Billionaire inventor Sir James Dyson has donated £35 million to his former school, which allowed him to continue his studies there for free after the death of his father.
The 76-year-old entrepreneur was a nine-year-old pupil at the private Gresham’s School in Holt, Norfolk when his father Alec Dyson, a Classics teacher at the school, died of cancer.
Mr Dyson was 43 years old when he died in 1956.
Sir James said the then-headmaster, Logie Bruce-Lockhart, allowed him and his brother to continue their education at the school with a bursary.
His donation will fund a prep school with a new building incorporating STEAM (Science, Technology, Engineering, Arts and Maths) facilities for pupils aged seven to 13.
Sir James said: “I’m forever grateful for the generosity Gresham’s showed me when my father – who was Head of Classics at the school – died when I was nine.
“Logie Bruce-Lockhart, the Headmaster, allowed my brother and me to continue our studies with a bursary when it would otherwise have been impossible.
“I’m so pleased to be able to support the school and to see it shaping incredible young people who go on and flourish.”
Sir James, who invented the revolutionary bagless vacuum cleaner, and his family were ranked as the fifth richest in the UK in this year’s Sunday Times Rich List with an estimated fortune of £23 billion.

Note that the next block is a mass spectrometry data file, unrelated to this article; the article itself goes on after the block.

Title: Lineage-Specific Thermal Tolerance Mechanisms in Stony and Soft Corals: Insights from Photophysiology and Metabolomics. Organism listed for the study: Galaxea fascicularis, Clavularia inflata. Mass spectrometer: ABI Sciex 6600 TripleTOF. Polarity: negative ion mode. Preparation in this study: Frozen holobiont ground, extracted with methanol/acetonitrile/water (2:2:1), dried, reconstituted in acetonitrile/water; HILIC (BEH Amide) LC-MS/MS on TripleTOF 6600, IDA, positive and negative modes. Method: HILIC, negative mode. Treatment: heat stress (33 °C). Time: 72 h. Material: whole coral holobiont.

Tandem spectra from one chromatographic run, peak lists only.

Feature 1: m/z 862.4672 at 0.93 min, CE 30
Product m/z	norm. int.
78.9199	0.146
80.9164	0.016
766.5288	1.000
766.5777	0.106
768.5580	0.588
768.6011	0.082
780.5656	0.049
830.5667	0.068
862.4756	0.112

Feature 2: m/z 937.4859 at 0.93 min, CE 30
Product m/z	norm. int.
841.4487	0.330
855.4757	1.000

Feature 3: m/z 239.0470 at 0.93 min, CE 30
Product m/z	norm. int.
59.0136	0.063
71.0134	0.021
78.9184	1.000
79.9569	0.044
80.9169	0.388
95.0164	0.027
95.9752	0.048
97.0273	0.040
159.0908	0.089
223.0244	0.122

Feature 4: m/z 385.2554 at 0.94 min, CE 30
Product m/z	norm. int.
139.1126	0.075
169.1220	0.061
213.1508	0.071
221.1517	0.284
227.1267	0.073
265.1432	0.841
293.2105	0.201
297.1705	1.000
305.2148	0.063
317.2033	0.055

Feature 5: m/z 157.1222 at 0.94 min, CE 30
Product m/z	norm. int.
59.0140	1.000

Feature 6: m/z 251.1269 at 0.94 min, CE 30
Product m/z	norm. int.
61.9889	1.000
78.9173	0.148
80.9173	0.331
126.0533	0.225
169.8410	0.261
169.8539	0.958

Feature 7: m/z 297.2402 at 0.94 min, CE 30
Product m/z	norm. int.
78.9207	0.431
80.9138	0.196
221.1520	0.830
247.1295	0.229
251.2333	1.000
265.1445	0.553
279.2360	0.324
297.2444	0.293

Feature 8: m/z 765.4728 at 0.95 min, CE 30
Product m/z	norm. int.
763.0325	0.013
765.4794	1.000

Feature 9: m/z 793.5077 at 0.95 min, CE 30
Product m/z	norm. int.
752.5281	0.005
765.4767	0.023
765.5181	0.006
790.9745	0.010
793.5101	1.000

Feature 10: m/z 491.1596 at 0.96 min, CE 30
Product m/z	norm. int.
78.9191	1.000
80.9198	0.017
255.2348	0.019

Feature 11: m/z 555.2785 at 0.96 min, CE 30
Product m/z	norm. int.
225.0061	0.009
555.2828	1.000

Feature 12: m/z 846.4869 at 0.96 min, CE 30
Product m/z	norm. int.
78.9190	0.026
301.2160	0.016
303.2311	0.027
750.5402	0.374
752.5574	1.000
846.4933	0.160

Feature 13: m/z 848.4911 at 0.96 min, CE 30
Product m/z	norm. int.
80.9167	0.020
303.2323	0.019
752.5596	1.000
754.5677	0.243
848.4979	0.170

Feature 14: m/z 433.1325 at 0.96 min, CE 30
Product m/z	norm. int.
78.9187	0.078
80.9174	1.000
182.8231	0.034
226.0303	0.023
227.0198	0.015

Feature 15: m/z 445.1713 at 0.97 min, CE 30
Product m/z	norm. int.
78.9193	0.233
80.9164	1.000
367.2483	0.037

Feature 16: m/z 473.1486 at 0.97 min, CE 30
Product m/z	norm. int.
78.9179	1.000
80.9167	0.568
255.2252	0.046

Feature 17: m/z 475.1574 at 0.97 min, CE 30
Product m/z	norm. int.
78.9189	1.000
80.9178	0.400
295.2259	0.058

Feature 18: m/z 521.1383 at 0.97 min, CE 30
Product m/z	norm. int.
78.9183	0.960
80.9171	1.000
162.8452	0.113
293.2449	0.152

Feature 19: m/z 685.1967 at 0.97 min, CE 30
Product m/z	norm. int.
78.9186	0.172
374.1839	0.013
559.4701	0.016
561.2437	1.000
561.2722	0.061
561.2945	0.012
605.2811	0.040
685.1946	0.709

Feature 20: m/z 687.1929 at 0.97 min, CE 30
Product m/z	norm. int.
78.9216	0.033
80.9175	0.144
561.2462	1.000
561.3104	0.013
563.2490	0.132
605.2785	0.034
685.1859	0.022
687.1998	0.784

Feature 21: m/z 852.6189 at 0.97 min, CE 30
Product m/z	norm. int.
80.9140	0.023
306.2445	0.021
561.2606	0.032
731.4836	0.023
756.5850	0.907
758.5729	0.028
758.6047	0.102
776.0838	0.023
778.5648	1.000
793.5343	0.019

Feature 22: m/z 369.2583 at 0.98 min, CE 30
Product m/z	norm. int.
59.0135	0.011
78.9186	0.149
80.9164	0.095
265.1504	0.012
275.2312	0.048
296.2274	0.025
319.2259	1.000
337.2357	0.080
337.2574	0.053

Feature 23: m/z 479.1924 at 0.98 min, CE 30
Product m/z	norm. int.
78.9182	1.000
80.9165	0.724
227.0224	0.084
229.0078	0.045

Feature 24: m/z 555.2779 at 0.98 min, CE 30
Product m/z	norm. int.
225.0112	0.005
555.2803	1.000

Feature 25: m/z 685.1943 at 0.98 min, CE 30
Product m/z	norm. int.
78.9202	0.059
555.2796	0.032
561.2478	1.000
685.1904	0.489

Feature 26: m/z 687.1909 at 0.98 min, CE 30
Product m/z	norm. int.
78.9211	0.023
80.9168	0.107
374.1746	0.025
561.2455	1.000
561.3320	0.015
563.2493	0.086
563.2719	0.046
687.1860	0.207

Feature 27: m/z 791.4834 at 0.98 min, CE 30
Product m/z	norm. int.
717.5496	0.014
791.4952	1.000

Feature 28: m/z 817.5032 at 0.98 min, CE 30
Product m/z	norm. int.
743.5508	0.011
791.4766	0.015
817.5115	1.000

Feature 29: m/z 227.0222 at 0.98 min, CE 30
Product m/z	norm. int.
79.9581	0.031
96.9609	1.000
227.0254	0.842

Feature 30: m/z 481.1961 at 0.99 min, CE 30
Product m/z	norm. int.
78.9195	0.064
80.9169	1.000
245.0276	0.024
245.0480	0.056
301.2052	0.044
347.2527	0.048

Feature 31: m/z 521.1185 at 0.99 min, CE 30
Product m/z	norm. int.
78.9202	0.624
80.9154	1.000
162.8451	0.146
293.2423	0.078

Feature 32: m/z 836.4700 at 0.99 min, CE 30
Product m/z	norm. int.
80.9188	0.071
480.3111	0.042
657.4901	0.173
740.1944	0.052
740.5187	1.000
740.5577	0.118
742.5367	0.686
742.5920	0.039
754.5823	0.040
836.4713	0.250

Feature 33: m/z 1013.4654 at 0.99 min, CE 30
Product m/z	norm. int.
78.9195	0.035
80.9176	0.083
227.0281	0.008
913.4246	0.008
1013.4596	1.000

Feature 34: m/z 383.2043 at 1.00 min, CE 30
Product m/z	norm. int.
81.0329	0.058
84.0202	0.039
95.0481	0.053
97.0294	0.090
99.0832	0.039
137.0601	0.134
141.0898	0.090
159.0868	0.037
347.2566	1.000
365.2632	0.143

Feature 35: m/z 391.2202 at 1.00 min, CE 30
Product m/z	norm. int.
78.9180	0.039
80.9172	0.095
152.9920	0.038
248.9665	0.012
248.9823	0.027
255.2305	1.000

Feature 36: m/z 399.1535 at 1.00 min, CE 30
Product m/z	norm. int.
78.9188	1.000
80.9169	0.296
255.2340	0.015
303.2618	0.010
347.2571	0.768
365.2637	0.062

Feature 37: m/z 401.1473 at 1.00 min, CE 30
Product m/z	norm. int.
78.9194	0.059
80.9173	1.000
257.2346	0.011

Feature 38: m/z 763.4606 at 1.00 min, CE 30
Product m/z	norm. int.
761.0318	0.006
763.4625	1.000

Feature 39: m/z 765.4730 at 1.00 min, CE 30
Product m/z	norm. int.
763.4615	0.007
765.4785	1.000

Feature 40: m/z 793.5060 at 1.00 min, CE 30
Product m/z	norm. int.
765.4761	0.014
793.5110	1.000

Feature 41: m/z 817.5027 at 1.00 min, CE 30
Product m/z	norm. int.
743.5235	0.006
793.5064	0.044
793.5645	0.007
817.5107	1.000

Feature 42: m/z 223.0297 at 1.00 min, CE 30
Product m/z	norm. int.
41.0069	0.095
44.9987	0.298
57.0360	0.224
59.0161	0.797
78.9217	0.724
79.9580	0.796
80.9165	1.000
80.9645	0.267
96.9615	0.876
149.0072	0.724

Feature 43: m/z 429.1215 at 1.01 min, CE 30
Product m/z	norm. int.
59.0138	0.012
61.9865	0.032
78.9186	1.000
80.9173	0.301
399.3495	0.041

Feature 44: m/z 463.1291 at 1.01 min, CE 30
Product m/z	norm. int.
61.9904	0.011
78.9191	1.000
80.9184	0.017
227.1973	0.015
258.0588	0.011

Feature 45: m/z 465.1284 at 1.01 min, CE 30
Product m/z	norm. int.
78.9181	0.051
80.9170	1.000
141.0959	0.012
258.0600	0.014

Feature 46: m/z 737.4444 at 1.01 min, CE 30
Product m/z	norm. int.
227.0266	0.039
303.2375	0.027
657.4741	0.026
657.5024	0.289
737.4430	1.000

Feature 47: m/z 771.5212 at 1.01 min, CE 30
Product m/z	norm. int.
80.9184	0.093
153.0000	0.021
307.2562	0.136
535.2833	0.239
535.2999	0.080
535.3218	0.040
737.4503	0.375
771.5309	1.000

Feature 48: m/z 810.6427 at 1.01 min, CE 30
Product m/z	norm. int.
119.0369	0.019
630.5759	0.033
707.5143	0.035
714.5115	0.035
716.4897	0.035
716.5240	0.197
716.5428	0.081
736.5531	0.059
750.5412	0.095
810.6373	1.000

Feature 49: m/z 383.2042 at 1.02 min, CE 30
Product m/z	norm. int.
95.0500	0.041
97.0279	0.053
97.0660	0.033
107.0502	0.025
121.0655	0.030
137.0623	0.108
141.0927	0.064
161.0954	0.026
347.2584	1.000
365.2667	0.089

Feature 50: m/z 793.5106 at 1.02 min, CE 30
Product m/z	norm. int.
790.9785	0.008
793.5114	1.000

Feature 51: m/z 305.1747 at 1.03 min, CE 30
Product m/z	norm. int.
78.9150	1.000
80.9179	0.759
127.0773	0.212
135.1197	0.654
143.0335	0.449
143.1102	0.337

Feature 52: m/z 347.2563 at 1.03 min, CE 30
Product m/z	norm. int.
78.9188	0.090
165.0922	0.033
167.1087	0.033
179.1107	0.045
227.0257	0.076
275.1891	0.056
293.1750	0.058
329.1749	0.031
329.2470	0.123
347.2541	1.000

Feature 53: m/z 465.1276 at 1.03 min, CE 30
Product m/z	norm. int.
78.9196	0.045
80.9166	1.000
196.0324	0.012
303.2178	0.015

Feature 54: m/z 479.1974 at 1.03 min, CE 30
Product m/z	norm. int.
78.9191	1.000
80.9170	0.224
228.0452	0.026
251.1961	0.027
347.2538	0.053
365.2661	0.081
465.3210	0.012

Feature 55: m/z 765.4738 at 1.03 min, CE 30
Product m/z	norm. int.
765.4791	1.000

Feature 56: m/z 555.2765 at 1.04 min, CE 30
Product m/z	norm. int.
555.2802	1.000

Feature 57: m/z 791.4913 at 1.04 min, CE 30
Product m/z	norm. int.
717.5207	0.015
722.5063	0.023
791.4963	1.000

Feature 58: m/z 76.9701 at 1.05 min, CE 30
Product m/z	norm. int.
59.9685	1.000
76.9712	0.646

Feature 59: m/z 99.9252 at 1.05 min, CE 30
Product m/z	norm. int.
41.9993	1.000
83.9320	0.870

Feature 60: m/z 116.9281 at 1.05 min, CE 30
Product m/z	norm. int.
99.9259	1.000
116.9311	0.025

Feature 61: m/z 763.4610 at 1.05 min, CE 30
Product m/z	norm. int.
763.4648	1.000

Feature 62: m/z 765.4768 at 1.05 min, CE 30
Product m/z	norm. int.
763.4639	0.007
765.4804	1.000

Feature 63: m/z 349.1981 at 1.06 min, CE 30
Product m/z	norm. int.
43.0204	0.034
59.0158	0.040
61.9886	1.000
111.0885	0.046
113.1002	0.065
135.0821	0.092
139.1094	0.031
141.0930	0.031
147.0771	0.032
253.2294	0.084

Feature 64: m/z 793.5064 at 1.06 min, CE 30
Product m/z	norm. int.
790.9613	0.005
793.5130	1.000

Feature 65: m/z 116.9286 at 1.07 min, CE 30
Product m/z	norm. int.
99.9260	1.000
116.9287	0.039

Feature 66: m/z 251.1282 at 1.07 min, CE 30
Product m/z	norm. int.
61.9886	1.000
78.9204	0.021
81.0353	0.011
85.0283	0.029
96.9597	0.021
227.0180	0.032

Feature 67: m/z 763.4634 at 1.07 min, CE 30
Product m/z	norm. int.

He previously donated almost £19 million to Gresham’s for the Dyson STEAM building, which opened last year.
Douglas Robb, Gresham’s Headmaster, said: “We are enormously grateful for the generous donation of Sir James Dyson and the James Dyson Foundation.”
Earlier this year, Sir James pledged £6 million to his local state primary school in Malmesbury, Wiltshire but said this was blocked by officials – a claim denied by Downing Street.
The billionaire businessman said he had been trying to give a grant to the Malmesbury C of E school through his charitable foundation to help with the building of its new science and technology centre and expansion by 210 places.
“But the local authority and Department for Education say no, citing the risk of other schools having insufficient numbers,” Sir James wrote in a letter to The Times.
Asked why the Government was stopping the new science and technology centre from being built, the Prime Minister’s official spokesman told reporters in October: “That’s not an accurate characterisation.
“There is a formal process that rightly needs to be followed, a decision hasn’t been made. Certainly, we are extremely grateful for Sir James Dyson’s generosity.
“We’ve been dealing with that request to expand the school as quickly as possible since it was submitted over the summer.”